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Citing sources: Citation Style Guides: MLA

Introduction

This guide is intended to be a quick reference. For specific information you should refer to the MLA Handbook. The examples below are consistent with the MLA Handbook, 8th edition, 2016. Reference LB 2369 .G53 2016.

There are two things to consider when creating a citation.

  • It is very important to give credit where credit is due. To use someone else’s words or ideas without a citation is plagiarism.
  • The reader should be able to locate the source using only your citation.

The latest edition of the MLA Handbook contains some important changes regarding citations. It is no longer required to include the medium of publication, eliminating the need for new instructions when a new type of medium is created. The latest edition states that the style should be guided by three basic principles:

  • Cite simple traits shared by most works.
  • There is often more than one way to document a source.
  • Make your documentation useful to readers.

 

Topics in this guide

Style manual

Examples in this guide are based on the following:

Additional help

The basics

In-text citations

In addition to listing all the sources consulted during the writing of your paper on the Works Cited page, it is also necessary to identify what content was used, and where in the source it was found. MLA style uses an in-text citation or a parenthetical reference immediately following the borrowed content. If the author’s name is included in the text, do not repeat it in the citation. You must also include the page number where the information was found in the source. Below are two examples of parenthetical references.

Author’s name included in the text According to Heartney, Paine’s art is a result of observed contradictions between the interaction of nature and industrial development (18).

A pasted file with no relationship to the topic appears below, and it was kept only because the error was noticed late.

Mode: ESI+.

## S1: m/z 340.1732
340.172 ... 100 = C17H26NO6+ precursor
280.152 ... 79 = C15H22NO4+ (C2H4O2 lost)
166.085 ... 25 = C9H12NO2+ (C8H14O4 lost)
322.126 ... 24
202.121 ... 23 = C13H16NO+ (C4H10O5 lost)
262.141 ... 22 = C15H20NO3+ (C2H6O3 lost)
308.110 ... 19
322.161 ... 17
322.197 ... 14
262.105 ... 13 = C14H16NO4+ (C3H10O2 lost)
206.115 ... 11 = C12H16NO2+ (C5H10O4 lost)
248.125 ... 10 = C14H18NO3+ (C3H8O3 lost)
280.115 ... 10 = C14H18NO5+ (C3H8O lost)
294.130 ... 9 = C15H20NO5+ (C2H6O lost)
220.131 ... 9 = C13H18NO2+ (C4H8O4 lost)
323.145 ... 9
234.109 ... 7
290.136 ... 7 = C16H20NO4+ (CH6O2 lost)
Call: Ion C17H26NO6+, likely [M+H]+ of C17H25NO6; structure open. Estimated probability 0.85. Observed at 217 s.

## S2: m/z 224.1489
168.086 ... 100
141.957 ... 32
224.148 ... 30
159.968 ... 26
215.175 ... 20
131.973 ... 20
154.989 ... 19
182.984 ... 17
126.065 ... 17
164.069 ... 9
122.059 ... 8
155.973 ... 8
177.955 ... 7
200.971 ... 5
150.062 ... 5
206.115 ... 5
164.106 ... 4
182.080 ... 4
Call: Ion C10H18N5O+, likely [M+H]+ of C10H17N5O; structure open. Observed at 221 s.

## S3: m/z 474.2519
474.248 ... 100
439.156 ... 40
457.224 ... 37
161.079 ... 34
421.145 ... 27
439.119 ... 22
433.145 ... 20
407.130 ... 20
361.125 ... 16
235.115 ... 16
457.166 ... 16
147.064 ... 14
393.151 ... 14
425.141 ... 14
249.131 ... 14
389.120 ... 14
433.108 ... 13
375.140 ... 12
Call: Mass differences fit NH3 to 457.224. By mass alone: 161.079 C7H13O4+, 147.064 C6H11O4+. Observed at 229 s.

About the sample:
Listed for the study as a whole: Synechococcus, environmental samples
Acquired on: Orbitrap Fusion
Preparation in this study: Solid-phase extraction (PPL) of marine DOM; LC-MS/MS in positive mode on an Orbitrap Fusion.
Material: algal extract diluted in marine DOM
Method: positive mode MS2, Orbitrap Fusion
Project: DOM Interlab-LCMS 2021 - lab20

Author’s name included in the citation Paine’s art is a result of observed contradictions between the interaction of nature and industrial development (Heartney 18).

Works Cited

The Works Cited page should list all materials that have been cited in the text of your paper. This list should be in alphabetical order by the author’s last name, or by title if there is no author. Main titles should be italicized. The first line of each entry should be flush with the left margin, and each additional line should be indented by one-half inch. The page should be single spaced and placed at the end of the paper.

With the latest edition, the citation style is focused on core elements of the work, rather than the format of the work. The following is a list of the core elements, including the proper punctuation, that you will be using to create your citations:

Author.
Title of source.
Title of container,
Other contributors,
Version,
Number,
Publisher,

Publication date,
Location.

In an actual citation on your Works Cited page, it would look like this: 

Lastname, firstname. Title. Title of container, other contributors, version, number, publisher, publication date, location.

 

 

Examples of citations for sources using MLA Style

Type of resource Example from works cited page
Book or exhibition catalog – single author Heartney, Eleanor. Roxy Paine. Prestel, 2009.
Article from online database

Kemske, Bonnie. “The Beauty of Imperfection.” Ceramic Review, 225, May/June 2007, pp. 30-33. ArtFullText. http://search.ebscohost.com/login.aspx?direct=true&db=asu&AN=505244932&site=ehost-live.

Original work of art Krasner, Lee. Celebration. 1960. Oil on canvas. Cleveland Museum of Art.
Article or essay from a book

Holmes, Wendy. “Decoding Collage: Signs and Surfaces.” Collage: Critical Views, edited by Katherine Hoffman, UMI Research Press, 1989, pp. 193-212.

 

For more examples, take a look at the MLA Style Citation Guide, found in the additional help box on the left.